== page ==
Despite laws after the Civil War which required segregated schools, Indiana’s African American community was determined to create institutions of learning. The Corydon Colored School of Corydon, Indiana was one of the first African American schools, with its first class graduating in 1897. One of its graduates, Leora Brown, went on to receive a degree at Blaker’s Teachers College of Indianapolis. She then returned to Corydon to teach at her former school, where she remained for 26 years, until the end of segregation. Brown’s descendants have restored the school and named it in her honor. The one-room structure, built in 1891, remains Indiana’s oldest African American elementary and secondary school. Today it acts as both a historical site and cultural center. A section of the original blackboard still stands. The site is a must for any visitor to Indiana’s First State Capitol.
Auburn Cord Duesenberg Automobile Museum
The Auburn Cord Duesenberg Automobile Museum is a testament to the era when automobiles were hand-made and may be one of the lesser-known historic sites in Indiana. The Museum is dedicated to preserving cars built by Auburn Automobile, Cord Automobile, and Duesenberg. On the grounds, there are three buildings, each representing different stages in development and construction of Auburn, Cord and Duesenberg automobiles. The site also includes an impressive Art Deco showroom that remains virtually unchanged since its debut in 1930, with its terrazzo floors, Art Deco light fixtures, and columns. The car collection includes 120 classic cars from the era, including cars from Duesenberg and Cord’s rivals, Ruxton, Lincoln, Packard, and Rolls Royce. Other exhibits include cars made in Indiana and a gallery of racecars. The city of Auburn holds a parade of the old cars on the weekend before Labor Day.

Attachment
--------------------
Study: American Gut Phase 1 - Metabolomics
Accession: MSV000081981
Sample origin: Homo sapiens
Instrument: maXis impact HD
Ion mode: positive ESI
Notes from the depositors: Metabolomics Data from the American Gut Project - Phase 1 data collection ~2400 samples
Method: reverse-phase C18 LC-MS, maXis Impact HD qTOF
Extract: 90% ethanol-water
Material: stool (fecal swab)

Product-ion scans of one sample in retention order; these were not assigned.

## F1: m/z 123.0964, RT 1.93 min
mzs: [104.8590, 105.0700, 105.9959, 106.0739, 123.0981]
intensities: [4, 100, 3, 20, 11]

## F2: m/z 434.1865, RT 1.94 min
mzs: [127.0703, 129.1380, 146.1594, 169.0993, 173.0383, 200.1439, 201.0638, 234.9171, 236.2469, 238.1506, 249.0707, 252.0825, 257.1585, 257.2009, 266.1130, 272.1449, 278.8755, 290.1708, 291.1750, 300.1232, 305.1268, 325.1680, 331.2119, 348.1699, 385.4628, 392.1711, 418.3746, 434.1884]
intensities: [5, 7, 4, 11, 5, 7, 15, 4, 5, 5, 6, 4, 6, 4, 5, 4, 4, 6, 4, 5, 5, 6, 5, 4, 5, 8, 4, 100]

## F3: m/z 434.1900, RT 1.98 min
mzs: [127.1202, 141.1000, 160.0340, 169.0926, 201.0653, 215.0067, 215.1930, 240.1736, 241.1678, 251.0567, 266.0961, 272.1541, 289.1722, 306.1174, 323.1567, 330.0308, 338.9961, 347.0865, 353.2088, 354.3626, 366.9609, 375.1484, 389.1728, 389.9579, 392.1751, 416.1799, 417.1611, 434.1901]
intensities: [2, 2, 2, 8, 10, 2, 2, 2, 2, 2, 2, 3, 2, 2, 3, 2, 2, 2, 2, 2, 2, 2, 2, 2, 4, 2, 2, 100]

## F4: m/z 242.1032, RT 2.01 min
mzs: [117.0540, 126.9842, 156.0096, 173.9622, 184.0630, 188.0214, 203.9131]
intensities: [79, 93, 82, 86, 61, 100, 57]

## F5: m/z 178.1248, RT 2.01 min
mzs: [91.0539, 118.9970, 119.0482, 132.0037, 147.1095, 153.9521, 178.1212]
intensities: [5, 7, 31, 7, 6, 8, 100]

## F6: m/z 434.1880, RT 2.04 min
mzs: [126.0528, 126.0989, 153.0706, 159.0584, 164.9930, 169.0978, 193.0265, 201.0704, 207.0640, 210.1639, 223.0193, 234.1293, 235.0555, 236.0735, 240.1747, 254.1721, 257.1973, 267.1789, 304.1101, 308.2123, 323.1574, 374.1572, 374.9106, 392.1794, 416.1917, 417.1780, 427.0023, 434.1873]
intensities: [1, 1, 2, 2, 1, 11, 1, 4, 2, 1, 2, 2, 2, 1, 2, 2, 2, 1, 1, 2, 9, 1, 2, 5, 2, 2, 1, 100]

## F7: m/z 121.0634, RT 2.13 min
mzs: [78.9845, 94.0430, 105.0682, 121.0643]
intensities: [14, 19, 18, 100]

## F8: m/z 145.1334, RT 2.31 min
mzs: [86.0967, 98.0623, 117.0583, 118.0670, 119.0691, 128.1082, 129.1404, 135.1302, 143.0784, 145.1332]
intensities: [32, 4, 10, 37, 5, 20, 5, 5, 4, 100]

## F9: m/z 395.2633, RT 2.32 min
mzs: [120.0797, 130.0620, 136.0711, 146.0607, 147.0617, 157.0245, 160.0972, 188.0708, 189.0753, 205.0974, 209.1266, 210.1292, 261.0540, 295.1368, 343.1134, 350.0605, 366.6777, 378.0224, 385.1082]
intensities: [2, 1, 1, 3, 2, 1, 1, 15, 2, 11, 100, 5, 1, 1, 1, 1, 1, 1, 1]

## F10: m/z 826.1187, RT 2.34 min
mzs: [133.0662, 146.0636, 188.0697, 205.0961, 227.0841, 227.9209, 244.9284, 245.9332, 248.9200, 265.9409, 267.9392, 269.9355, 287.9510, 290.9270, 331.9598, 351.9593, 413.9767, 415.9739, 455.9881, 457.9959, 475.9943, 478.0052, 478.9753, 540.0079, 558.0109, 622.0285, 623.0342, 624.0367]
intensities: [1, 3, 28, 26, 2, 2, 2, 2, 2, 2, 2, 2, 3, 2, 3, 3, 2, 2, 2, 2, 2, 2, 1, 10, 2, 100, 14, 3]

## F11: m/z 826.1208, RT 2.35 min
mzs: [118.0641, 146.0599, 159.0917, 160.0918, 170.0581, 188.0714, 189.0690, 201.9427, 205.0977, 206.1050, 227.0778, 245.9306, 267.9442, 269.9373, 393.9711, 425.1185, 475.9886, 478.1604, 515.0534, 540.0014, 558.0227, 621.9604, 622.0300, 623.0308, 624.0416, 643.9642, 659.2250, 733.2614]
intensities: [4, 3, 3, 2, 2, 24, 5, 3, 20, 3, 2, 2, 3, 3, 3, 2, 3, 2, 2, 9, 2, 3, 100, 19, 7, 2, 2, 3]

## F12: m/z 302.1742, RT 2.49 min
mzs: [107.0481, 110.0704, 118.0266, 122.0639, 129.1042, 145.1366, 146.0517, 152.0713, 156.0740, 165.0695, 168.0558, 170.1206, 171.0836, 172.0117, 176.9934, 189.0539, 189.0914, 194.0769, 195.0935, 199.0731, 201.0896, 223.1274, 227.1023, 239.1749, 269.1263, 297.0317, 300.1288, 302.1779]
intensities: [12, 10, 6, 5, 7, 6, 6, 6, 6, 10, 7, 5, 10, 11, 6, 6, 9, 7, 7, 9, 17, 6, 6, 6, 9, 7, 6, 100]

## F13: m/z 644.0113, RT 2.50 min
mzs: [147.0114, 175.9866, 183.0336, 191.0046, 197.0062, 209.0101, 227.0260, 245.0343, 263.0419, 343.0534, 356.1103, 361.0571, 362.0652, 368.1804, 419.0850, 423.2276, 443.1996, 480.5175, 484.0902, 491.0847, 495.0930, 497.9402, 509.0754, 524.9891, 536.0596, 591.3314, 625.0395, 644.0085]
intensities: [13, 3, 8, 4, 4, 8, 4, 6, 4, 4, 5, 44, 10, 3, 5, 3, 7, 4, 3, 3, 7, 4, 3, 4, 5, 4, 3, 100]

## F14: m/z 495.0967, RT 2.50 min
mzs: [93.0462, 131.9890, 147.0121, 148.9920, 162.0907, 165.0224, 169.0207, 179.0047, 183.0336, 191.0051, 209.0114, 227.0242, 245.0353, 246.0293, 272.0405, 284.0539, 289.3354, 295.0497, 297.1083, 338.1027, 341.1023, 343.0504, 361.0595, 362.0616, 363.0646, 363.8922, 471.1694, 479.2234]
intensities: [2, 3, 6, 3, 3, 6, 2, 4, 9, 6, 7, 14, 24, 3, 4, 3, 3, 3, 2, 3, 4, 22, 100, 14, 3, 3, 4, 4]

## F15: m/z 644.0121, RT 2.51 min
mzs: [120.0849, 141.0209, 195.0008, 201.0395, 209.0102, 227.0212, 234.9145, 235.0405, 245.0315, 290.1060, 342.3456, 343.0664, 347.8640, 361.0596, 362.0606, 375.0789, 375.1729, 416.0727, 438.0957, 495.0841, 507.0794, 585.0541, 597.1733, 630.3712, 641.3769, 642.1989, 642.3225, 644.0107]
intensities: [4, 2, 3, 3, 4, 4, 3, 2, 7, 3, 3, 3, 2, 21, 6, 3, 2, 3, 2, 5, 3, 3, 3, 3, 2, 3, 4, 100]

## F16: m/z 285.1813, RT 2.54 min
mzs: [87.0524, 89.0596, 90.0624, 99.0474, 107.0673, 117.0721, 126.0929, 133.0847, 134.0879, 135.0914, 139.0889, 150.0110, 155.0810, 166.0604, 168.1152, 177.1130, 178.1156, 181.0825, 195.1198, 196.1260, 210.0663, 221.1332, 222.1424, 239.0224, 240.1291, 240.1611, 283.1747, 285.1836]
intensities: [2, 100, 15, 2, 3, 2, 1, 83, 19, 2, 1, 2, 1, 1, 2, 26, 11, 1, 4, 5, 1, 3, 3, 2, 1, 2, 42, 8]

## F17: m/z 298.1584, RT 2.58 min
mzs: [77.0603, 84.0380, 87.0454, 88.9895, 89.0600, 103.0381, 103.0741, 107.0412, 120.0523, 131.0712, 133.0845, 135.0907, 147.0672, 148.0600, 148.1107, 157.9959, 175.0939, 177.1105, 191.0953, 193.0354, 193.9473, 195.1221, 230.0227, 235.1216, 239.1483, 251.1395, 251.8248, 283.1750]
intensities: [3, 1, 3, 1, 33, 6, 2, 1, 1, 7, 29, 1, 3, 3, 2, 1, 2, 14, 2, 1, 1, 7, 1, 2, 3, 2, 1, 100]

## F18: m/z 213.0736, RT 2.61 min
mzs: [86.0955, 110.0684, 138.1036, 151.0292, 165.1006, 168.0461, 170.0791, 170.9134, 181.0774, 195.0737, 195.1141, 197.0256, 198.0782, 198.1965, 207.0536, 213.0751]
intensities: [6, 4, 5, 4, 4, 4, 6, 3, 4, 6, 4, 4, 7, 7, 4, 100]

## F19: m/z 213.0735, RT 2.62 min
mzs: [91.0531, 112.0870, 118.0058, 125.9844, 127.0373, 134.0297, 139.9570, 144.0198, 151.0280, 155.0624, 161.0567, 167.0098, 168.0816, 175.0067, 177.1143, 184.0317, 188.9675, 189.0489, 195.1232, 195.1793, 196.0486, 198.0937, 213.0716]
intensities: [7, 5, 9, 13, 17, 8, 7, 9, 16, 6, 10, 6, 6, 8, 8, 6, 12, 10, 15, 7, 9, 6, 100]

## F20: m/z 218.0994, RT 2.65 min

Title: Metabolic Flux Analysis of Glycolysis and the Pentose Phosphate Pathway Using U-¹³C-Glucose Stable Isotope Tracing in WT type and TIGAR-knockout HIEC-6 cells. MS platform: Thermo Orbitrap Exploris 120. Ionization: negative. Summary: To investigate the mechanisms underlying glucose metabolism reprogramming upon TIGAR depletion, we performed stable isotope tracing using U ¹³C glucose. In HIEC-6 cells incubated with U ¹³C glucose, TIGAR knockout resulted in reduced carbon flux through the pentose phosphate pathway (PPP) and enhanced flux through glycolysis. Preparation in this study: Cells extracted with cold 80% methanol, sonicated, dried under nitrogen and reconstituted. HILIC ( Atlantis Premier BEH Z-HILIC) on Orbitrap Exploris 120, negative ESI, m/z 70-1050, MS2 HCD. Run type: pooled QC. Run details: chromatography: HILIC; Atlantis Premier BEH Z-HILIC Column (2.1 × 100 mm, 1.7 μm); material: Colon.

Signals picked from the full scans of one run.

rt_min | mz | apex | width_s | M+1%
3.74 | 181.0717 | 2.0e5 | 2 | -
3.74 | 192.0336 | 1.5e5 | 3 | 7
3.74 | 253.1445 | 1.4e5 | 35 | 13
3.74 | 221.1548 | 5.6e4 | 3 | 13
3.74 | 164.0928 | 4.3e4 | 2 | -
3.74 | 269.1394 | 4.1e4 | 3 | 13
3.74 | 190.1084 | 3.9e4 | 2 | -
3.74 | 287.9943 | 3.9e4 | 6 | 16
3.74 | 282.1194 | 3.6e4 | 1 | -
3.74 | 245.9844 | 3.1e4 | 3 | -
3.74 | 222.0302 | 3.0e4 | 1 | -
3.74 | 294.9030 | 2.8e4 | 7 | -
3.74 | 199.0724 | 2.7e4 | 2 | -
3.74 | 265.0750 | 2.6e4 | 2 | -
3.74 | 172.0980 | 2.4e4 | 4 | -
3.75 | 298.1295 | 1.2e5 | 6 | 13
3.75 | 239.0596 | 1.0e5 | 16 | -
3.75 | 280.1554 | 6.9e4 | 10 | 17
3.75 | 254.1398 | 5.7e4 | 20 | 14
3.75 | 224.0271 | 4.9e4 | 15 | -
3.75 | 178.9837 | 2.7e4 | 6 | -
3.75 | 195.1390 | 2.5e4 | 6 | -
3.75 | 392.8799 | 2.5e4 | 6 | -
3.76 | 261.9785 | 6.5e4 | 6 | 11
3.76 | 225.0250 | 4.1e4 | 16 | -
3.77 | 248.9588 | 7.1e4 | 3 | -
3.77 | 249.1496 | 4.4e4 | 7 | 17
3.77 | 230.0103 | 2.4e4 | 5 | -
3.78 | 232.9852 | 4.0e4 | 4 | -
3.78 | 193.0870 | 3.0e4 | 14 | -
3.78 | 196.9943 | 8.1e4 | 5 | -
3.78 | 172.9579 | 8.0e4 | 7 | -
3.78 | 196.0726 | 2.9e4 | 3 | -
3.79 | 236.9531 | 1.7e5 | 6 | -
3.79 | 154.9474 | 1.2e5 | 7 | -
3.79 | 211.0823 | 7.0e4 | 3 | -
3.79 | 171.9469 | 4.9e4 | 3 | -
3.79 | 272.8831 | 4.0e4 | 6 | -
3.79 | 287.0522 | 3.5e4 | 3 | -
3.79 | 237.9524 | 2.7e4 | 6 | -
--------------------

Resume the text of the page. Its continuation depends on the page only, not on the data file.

Eiteljorg Museum of American Indians and Western Art: Indianapolis
The Eiteljorg Museum of American Indians and Western Art features one of the finest collections of Native American art. Founded by Indianapolis businessman and philanthropist Harrison Eiteljorg, the Museum also collects and preserves cultural objects and art of the American West. Its collection includes artists like T.C. Cannon, N. C. Wyeth, Andy Warhol, Georgia O’Keeffe, Allan Houser, Frederic Remington, Charles Russell and Kay WalkingStick. Special exhibitions have included the work of artist Ansel Adams, Jewish life in the West, and the intersecting experiences of African- and Native Americans. Guests can enjoy lectures, tours, film events and hosts Native artists in residence. The Museum is one of only two museums east of the Mississippi that explore both Native America and the American West.
Falls of the Ohio State Park: Clarksville
One of the key ancient historical sites in Indiana is Falls of the Ohio River State Park, where 390-million-year-old fossil beds contain some of the largest, naturally exposed, Devonian fossil beds in the world. The Interpretive Center overlooks the beds and includes an exhibit gallery and video presentation about the geological history of the area. Originally the Falls were a series of rapids over the Ohio River, but today the original falls are behind the McAlpine Dam. Visitors to the park can enjoy viewing fossils, hiking, fishing, bird-watching and picnicking. The park is open 363 days a year.
Mounds State Park: Anderson